Beryl began her military career in the RAF when she was 20 in the mid-1970s, and became a fighter controller; managing air defence craft to intercept unidentified or enemy aircraft.
Later moving into administrative positions her workload was wide and varied – she served all over the world from London to Cyprus, Germany to Texas.
Beryl’s work, however, would soon begin to take its toll.
“I began to be ill around 1990”, she says, “I was working in the Ministry of Defence in London; it was at the time of the Kuwait Crisis and the first Iraq war. It was my job to liaise with the wives and families of captured or injured Servicemen. I could appear to be organised, unflappable and caring, the one who could help people through a crisis but when I began to lose colleagues, things came to a head.”
It was also part of Beryl’s day to view distressing footage of aircraft crashes, “When there was an aircraft accident, we’d have a Board of Enquiry”, says Beryl, “I had to see gory pictures and read all the harrowing details – these were my colleagues, my friends.”
“In the past I was known for being vibrant, full of life, strong and unflappable but it all crept up on me. I couldn’t do it anymore. For several years I carried on working. I was hanging in there but I was a nervous wreck. I was worn out.”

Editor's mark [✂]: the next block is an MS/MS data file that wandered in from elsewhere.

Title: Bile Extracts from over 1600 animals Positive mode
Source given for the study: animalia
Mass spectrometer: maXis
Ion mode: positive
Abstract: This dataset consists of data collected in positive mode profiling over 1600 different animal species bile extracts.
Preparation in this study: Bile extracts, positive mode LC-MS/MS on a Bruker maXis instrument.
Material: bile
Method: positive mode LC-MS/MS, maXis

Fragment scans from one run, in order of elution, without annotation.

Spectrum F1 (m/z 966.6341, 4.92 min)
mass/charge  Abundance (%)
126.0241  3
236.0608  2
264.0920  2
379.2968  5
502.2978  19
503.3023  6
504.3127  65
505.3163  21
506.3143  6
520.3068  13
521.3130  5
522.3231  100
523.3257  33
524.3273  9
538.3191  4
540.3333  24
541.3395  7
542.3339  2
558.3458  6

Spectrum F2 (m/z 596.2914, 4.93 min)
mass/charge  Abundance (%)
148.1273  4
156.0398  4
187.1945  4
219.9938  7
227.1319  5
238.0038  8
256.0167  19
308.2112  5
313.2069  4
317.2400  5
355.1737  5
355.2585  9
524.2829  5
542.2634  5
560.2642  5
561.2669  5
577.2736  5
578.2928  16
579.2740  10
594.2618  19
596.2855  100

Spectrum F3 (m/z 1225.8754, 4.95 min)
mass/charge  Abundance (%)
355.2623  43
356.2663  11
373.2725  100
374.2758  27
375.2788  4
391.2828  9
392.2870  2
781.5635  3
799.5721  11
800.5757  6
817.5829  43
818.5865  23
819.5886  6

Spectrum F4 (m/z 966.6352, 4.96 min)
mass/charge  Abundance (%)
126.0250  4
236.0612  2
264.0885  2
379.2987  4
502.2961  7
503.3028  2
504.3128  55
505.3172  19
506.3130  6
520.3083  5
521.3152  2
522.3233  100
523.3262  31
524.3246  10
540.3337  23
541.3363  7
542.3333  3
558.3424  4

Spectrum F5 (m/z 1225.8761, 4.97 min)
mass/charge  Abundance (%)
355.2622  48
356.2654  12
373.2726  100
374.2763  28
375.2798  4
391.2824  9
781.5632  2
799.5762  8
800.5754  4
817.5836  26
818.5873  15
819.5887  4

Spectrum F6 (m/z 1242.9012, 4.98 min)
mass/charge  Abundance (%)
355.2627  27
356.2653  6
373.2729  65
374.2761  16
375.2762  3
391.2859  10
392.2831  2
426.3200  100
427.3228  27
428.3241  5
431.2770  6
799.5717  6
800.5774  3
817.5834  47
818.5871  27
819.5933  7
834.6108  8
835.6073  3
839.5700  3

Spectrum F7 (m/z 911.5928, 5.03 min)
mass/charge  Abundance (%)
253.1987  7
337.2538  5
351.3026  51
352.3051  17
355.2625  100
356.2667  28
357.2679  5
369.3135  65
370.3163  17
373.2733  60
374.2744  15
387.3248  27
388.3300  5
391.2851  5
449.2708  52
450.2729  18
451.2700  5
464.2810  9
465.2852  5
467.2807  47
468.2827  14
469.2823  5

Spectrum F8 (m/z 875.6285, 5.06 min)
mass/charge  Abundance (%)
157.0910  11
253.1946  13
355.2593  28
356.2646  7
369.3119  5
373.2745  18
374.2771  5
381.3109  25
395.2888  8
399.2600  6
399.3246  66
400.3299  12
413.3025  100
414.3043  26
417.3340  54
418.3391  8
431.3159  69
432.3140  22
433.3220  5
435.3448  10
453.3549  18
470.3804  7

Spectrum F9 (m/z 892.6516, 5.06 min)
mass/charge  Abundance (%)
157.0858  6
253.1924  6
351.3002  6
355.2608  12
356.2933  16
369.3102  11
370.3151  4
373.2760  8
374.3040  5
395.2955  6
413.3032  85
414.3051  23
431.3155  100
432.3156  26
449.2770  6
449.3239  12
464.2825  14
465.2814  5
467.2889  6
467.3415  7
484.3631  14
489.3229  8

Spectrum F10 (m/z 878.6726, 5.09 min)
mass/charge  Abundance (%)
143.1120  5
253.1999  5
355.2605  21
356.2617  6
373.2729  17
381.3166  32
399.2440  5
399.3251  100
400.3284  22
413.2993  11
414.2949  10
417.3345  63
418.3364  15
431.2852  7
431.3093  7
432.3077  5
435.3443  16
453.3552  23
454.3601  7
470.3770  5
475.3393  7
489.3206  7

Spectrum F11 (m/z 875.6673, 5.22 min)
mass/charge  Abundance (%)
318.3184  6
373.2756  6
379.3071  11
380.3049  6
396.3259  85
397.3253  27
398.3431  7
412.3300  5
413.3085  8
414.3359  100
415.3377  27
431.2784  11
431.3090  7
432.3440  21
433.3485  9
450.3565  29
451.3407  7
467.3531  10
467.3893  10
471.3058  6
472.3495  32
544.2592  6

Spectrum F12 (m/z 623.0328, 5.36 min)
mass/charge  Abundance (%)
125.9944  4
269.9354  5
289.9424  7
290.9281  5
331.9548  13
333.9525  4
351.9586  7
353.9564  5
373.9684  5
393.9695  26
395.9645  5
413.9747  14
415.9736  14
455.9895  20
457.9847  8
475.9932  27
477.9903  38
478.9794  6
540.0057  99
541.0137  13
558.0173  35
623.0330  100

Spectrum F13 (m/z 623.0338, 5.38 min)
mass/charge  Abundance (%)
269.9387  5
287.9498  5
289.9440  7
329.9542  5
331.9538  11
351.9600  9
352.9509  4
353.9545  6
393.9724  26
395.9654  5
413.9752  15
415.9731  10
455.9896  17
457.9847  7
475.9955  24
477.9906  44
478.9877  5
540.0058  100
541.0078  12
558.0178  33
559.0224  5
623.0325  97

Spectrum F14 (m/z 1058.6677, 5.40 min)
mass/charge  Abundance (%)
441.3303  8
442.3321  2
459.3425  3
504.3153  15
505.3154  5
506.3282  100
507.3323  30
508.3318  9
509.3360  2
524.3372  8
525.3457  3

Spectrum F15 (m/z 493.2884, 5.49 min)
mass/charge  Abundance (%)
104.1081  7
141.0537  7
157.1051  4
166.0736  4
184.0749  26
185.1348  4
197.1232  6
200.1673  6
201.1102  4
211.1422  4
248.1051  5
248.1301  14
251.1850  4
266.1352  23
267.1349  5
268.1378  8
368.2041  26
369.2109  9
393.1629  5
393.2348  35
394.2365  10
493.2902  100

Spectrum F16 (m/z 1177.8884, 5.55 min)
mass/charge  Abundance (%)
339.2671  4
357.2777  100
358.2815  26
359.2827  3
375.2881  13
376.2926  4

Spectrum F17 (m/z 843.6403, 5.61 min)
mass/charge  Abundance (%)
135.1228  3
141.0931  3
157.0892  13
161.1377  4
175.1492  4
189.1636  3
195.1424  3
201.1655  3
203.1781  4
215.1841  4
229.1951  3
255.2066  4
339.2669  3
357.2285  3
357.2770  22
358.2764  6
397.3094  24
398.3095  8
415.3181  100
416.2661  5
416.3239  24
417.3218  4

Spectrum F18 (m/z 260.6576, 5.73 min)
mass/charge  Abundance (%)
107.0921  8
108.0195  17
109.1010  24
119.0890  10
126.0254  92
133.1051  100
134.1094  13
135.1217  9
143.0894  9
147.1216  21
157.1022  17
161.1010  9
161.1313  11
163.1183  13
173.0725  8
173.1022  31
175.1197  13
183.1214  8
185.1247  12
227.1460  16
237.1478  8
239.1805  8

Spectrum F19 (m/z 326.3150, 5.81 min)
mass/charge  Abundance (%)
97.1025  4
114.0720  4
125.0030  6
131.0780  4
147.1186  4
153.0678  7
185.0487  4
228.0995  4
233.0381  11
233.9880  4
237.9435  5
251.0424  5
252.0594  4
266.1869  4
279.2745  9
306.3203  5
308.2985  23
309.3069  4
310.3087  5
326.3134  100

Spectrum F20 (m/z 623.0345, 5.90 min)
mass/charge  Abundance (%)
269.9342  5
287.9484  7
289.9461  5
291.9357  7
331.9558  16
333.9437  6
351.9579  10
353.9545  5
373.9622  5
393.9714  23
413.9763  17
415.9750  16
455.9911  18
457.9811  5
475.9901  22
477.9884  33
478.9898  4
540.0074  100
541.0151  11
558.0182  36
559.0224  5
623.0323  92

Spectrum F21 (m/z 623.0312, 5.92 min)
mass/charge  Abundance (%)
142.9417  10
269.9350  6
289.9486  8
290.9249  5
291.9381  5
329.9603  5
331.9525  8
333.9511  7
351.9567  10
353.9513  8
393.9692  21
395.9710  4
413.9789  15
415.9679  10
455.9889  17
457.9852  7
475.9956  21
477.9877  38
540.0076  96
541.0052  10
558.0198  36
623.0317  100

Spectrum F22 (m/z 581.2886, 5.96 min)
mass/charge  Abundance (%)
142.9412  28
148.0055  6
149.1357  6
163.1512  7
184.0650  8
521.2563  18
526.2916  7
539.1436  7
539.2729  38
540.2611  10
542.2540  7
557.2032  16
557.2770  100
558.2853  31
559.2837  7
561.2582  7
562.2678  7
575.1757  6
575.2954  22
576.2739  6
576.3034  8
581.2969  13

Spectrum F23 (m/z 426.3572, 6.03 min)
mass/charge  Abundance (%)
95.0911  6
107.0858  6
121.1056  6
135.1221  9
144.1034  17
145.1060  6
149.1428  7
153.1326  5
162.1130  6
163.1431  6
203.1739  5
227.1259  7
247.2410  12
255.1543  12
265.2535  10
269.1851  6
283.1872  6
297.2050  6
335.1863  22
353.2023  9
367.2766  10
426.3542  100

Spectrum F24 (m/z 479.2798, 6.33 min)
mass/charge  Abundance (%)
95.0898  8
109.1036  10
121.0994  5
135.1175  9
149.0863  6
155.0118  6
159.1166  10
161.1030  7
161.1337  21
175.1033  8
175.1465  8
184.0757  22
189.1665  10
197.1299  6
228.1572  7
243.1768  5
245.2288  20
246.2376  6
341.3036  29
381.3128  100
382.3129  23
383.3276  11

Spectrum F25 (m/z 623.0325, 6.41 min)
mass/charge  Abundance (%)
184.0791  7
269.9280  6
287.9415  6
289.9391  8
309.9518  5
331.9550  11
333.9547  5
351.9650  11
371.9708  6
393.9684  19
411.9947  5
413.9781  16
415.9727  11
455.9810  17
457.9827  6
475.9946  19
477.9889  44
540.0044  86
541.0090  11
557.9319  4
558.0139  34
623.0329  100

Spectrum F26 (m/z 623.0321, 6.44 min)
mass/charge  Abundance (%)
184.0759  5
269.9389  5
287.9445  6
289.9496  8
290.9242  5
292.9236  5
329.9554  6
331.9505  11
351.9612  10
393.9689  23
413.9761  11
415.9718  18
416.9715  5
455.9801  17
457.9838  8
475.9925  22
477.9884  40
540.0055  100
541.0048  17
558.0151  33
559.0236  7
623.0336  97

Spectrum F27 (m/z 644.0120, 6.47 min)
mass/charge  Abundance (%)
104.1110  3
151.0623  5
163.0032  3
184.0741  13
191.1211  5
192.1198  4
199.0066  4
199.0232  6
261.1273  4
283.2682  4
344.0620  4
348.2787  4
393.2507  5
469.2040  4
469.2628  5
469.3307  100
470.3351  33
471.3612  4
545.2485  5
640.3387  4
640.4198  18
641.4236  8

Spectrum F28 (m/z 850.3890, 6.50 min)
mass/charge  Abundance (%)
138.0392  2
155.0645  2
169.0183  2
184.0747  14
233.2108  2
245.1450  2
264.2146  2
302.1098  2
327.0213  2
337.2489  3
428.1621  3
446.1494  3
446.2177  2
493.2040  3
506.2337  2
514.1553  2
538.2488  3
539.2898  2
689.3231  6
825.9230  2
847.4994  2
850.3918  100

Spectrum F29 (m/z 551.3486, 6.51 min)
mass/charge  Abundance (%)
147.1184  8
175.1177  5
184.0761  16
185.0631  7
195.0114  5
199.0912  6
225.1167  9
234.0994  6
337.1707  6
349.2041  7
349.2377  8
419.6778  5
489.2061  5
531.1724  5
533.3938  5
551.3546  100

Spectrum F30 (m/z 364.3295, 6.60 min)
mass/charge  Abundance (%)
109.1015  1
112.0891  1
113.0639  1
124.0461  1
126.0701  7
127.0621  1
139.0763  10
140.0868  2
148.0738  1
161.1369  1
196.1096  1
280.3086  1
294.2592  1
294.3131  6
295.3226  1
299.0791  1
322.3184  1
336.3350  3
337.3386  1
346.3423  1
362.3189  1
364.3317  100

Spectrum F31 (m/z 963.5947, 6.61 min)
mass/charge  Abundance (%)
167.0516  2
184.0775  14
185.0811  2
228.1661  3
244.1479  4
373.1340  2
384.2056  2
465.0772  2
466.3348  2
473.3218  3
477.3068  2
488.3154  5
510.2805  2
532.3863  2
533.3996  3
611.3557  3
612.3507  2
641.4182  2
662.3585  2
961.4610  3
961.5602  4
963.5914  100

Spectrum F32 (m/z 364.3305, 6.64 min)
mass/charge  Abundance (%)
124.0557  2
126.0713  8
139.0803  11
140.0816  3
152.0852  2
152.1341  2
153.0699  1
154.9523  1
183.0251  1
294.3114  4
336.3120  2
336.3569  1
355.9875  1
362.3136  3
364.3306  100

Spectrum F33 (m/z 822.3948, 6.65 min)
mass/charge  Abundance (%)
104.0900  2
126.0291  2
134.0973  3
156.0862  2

“After 19 years of service I was invalided out of the RAF with a diagnosis of depression. I moved to France and whilst I had some great support from a GP who happened to be ex-military I felt I needed more help. I was having such violent, disturbing dreams – and simple tasks like visiting the shops were difficult. I was so edgy and tetchy all the time.”
Beryl then had an assessment with Dr Walter Busuttil, our Director of Medical Services. “Walter diagnosed me with Post Traumatic Stress Disorder – it was an eye-opening relief. I wasn’t going potty - there was now a chance things could be put right.”
“I was the first woman to attend the PTSD Intensive Treatment Programme. On the course we learnt how our brains work, how memories are formed – when you have PTSD you don’t make proper memories and you don’t ‘file’ them properly.”
“The treatment is tailored to you – that’s one of the most important things. It was special and individual. I’m hugely better now – together we were able to do it; I say ‘we’ because Combat Stress got me back onto the road to recovery. I’ve had some great support along the way but they gave me my life back, as my husband, Terry says - ‘they’re the icing on the cake!’.”